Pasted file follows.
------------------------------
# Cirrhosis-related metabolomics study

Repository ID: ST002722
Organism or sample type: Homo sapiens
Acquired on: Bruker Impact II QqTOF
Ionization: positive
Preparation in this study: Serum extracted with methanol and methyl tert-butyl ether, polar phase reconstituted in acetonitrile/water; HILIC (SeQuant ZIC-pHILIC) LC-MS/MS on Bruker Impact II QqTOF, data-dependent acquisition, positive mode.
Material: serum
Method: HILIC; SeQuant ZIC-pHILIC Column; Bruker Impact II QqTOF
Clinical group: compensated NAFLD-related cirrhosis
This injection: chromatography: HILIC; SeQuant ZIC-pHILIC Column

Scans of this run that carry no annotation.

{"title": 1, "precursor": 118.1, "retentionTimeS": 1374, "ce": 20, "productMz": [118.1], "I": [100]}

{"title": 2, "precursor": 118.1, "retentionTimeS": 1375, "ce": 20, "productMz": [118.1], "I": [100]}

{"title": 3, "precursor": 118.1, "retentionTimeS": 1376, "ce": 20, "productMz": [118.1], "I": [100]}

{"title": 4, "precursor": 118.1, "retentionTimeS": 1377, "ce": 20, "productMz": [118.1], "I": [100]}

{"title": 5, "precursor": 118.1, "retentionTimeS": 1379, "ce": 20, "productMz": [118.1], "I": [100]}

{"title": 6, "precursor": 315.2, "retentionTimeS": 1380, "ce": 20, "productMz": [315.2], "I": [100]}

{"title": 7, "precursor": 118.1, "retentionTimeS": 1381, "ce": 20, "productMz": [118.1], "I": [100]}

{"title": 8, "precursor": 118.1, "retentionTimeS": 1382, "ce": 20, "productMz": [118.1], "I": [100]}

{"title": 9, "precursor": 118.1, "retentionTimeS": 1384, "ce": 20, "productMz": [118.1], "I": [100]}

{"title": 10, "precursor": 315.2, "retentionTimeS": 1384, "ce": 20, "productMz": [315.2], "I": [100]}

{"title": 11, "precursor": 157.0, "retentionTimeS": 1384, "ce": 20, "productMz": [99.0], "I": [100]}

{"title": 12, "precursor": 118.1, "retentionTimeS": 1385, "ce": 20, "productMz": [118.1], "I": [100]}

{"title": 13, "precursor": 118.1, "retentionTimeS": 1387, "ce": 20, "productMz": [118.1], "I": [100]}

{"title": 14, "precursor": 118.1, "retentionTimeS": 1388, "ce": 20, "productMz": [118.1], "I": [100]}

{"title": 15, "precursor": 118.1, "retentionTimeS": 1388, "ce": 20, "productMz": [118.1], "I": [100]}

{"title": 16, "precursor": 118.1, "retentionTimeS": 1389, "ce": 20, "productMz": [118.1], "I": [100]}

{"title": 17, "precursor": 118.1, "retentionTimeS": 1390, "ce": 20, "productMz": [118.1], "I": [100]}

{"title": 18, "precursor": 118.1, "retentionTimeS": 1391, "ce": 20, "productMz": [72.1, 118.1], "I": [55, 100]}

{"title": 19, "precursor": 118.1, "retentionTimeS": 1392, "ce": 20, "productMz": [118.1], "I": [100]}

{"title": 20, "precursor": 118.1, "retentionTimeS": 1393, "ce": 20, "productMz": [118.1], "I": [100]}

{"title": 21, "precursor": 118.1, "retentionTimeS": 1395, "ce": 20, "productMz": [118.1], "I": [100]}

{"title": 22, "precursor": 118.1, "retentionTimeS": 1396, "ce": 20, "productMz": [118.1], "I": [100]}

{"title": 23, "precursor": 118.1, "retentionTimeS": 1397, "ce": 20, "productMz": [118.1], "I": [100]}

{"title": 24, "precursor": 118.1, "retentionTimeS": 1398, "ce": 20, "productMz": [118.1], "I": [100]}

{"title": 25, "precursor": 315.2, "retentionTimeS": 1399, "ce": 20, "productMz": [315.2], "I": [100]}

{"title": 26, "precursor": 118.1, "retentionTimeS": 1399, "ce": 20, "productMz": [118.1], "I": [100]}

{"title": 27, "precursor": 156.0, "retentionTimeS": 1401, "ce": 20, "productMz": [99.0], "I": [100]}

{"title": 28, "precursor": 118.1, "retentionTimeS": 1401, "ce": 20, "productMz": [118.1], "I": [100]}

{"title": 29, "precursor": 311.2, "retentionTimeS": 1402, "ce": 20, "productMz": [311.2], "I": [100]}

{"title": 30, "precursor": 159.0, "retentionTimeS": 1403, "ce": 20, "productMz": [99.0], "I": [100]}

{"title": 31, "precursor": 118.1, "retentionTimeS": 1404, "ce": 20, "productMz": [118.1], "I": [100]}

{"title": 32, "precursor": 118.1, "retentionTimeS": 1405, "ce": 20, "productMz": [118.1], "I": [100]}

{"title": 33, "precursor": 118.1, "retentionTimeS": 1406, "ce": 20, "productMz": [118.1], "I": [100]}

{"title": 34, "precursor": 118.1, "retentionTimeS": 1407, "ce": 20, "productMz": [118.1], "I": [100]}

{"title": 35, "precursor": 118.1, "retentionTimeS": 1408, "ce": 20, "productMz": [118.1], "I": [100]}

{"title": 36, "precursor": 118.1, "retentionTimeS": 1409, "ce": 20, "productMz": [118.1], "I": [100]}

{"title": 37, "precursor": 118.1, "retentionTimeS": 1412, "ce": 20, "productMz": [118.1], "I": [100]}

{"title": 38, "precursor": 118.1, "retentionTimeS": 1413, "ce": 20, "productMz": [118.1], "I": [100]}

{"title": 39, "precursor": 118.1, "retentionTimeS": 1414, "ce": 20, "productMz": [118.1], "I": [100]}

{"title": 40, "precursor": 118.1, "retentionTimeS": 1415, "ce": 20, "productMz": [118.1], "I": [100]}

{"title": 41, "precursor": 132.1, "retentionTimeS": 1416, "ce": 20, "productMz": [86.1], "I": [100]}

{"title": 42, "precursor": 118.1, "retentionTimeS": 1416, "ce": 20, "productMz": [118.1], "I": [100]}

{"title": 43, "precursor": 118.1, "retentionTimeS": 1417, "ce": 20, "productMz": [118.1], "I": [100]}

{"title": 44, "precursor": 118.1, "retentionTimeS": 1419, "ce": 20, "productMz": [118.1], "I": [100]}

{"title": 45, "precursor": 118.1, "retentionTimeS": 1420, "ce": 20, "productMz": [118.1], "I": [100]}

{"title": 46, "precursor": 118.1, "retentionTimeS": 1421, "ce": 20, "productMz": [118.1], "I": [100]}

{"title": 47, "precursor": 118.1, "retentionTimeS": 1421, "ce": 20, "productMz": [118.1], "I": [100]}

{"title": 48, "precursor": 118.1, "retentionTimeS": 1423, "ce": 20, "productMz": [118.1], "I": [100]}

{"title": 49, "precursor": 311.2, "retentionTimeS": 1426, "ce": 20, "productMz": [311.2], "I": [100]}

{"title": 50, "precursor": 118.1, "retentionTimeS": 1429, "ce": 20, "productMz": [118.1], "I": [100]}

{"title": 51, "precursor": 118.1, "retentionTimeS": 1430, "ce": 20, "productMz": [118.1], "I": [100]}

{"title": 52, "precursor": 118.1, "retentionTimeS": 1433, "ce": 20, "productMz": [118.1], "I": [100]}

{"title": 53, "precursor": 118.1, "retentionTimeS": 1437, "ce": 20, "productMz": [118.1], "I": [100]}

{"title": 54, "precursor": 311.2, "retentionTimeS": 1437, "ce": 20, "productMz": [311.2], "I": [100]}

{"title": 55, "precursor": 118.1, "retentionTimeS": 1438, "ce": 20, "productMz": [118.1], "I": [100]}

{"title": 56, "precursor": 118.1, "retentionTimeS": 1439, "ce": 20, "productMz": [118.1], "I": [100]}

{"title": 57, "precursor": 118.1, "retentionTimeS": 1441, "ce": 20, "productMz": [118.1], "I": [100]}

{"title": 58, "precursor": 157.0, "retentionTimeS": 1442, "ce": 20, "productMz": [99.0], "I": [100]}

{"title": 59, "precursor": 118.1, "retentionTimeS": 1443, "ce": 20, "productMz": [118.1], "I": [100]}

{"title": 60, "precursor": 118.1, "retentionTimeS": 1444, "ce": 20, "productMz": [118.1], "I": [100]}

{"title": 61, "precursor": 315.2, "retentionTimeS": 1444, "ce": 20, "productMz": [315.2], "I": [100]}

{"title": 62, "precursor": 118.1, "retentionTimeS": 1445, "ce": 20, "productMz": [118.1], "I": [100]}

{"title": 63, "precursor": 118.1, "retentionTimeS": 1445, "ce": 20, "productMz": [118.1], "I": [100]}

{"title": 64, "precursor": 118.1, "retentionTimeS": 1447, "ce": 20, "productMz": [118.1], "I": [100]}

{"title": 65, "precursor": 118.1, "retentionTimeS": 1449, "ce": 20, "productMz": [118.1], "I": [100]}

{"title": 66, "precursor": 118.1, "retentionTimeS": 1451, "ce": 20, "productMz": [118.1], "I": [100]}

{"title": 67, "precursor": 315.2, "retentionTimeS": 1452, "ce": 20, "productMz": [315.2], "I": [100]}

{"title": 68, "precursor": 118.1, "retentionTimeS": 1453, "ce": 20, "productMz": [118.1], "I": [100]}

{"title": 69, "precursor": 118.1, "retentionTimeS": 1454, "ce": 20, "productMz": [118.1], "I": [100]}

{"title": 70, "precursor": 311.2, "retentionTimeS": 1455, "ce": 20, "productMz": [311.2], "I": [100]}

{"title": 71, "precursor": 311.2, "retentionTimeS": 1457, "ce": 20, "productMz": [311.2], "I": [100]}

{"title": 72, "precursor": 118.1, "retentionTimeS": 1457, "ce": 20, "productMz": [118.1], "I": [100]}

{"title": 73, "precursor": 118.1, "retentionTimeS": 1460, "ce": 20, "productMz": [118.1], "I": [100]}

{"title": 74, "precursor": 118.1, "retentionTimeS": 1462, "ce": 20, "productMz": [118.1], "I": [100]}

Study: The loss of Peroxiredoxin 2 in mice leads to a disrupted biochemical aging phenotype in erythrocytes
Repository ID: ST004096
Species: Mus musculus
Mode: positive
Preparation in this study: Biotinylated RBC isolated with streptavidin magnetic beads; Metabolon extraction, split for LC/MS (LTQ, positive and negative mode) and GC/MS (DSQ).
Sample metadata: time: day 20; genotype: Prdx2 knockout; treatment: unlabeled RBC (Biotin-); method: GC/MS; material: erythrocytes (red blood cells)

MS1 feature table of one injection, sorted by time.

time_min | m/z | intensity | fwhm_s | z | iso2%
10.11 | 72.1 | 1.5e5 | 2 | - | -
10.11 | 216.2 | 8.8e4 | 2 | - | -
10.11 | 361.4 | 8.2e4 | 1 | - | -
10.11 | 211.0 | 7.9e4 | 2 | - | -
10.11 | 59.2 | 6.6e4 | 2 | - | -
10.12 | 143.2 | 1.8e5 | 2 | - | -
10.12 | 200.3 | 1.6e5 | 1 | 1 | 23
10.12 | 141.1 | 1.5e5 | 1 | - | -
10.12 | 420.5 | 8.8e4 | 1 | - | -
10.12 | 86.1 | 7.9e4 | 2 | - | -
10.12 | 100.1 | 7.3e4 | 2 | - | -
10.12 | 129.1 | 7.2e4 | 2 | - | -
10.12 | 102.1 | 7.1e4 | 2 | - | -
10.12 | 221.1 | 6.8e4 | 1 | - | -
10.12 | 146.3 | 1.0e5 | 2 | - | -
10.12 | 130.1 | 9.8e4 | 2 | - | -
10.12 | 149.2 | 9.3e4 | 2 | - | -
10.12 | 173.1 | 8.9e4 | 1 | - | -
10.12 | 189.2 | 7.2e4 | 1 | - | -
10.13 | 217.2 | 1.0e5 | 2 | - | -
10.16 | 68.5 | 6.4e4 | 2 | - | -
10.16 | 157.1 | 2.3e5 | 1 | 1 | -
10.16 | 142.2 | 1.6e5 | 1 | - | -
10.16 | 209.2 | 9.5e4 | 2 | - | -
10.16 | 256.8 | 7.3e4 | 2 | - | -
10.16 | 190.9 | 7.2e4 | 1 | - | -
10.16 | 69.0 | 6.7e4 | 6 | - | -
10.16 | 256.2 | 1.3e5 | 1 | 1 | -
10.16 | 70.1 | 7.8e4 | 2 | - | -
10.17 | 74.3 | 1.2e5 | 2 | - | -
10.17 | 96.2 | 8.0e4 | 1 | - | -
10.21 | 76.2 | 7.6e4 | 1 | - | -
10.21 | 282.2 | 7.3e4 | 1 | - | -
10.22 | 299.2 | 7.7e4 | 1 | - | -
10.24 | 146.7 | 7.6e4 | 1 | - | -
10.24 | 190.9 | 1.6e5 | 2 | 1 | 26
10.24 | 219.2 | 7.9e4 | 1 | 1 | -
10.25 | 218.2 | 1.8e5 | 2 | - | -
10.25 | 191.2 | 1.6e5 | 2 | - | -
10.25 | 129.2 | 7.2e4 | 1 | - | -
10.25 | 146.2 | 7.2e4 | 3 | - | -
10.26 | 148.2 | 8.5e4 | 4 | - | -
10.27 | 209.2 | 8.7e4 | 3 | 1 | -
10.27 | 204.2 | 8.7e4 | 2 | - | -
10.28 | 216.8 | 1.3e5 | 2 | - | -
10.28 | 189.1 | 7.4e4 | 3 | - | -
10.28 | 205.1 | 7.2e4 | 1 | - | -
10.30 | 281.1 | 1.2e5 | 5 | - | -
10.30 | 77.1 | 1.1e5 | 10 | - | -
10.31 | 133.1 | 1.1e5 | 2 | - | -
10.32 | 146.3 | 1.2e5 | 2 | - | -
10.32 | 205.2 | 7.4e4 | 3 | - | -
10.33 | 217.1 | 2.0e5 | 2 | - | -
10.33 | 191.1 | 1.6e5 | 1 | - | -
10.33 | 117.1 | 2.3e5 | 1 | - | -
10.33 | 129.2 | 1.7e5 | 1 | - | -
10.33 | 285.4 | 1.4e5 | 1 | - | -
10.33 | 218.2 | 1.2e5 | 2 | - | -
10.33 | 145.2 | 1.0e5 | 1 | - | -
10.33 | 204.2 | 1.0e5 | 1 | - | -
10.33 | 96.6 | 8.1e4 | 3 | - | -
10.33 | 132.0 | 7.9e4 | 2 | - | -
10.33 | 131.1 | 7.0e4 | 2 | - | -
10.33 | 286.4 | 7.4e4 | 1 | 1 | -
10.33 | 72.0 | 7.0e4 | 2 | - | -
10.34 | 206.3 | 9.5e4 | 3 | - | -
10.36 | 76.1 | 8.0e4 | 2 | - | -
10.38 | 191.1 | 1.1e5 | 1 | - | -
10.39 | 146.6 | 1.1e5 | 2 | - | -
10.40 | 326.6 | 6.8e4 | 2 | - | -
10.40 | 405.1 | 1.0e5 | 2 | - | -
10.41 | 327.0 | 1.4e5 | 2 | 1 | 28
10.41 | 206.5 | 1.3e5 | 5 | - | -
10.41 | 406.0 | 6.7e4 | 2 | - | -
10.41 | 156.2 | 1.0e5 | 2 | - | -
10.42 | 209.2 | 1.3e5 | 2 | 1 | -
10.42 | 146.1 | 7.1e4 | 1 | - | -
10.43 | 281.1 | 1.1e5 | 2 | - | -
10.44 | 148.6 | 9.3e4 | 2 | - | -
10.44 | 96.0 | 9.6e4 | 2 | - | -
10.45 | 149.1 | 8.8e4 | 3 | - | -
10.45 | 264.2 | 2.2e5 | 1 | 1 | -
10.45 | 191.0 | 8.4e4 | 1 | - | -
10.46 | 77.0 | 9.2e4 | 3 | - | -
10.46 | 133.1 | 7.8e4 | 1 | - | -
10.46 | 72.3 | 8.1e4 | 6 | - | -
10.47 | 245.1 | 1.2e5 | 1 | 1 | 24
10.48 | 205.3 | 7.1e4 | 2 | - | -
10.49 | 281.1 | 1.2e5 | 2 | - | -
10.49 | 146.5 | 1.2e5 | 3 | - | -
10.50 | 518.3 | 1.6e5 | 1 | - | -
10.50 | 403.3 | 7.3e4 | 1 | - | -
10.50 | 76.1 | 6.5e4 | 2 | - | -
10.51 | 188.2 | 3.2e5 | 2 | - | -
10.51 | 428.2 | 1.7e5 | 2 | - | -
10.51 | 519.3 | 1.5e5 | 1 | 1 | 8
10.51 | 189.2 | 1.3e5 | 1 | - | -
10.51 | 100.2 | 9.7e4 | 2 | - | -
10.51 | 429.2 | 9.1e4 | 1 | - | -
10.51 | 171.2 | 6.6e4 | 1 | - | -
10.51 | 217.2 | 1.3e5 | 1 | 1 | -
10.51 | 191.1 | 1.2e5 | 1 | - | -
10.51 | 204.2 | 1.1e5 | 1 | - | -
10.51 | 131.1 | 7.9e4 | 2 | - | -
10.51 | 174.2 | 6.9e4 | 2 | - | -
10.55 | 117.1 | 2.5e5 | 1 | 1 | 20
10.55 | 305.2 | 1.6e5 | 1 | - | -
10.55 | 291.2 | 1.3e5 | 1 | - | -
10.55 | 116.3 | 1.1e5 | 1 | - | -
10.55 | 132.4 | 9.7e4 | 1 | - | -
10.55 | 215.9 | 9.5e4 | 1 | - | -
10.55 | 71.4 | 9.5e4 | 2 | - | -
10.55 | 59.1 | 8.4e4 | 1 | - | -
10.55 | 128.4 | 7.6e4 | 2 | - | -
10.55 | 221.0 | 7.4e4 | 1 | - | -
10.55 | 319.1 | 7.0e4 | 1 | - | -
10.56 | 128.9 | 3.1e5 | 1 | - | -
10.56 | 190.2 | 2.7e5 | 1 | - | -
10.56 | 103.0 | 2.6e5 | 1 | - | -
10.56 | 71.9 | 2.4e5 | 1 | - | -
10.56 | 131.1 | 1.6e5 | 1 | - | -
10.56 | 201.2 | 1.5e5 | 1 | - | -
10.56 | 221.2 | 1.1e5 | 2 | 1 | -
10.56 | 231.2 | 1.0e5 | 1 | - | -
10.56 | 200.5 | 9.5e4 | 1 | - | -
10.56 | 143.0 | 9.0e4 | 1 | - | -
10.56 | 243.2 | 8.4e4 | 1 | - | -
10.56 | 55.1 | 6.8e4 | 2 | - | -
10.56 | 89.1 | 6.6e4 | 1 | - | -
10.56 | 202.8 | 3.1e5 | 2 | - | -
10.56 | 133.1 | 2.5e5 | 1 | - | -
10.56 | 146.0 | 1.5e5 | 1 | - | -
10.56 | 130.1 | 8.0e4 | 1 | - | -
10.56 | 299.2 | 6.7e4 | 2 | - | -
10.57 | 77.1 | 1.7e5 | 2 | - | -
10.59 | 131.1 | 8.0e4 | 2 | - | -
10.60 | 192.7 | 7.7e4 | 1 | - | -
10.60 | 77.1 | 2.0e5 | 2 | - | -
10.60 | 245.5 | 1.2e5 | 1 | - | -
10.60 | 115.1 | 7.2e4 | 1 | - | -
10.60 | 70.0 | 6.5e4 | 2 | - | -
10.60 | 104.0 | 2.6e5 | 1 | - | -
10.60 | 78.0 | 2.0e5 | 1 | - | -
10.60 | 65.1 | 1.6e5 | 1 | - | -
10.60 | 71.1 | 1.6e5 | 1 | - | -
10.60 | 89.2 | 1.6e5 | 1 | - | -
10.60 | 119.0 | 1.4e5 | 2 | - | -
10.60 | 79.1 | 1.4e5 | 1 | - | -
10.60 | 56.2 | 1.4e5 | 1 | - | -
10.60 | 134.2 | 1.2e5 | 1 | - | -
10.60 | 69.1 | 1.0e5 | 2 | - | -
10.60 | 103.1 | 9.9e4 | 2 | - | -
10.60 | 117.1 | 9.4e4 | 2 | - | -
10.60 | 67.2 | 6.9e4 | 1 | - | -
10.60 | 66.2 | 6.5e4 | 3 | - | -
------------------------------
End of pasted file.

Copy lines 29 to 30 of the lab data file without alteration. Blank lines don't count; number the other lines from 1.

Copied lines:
{"title": 18, "precursor": 118.1, "retentionTimeS": 1391, "ce": 20, "productMz": [72.1, 118.1], "I": [55, 100]}

{"title": 19, "precursor": 118.1, "retentionTimeS": 1392, "ce": 20, "productMz": [118.1], "I": [100]}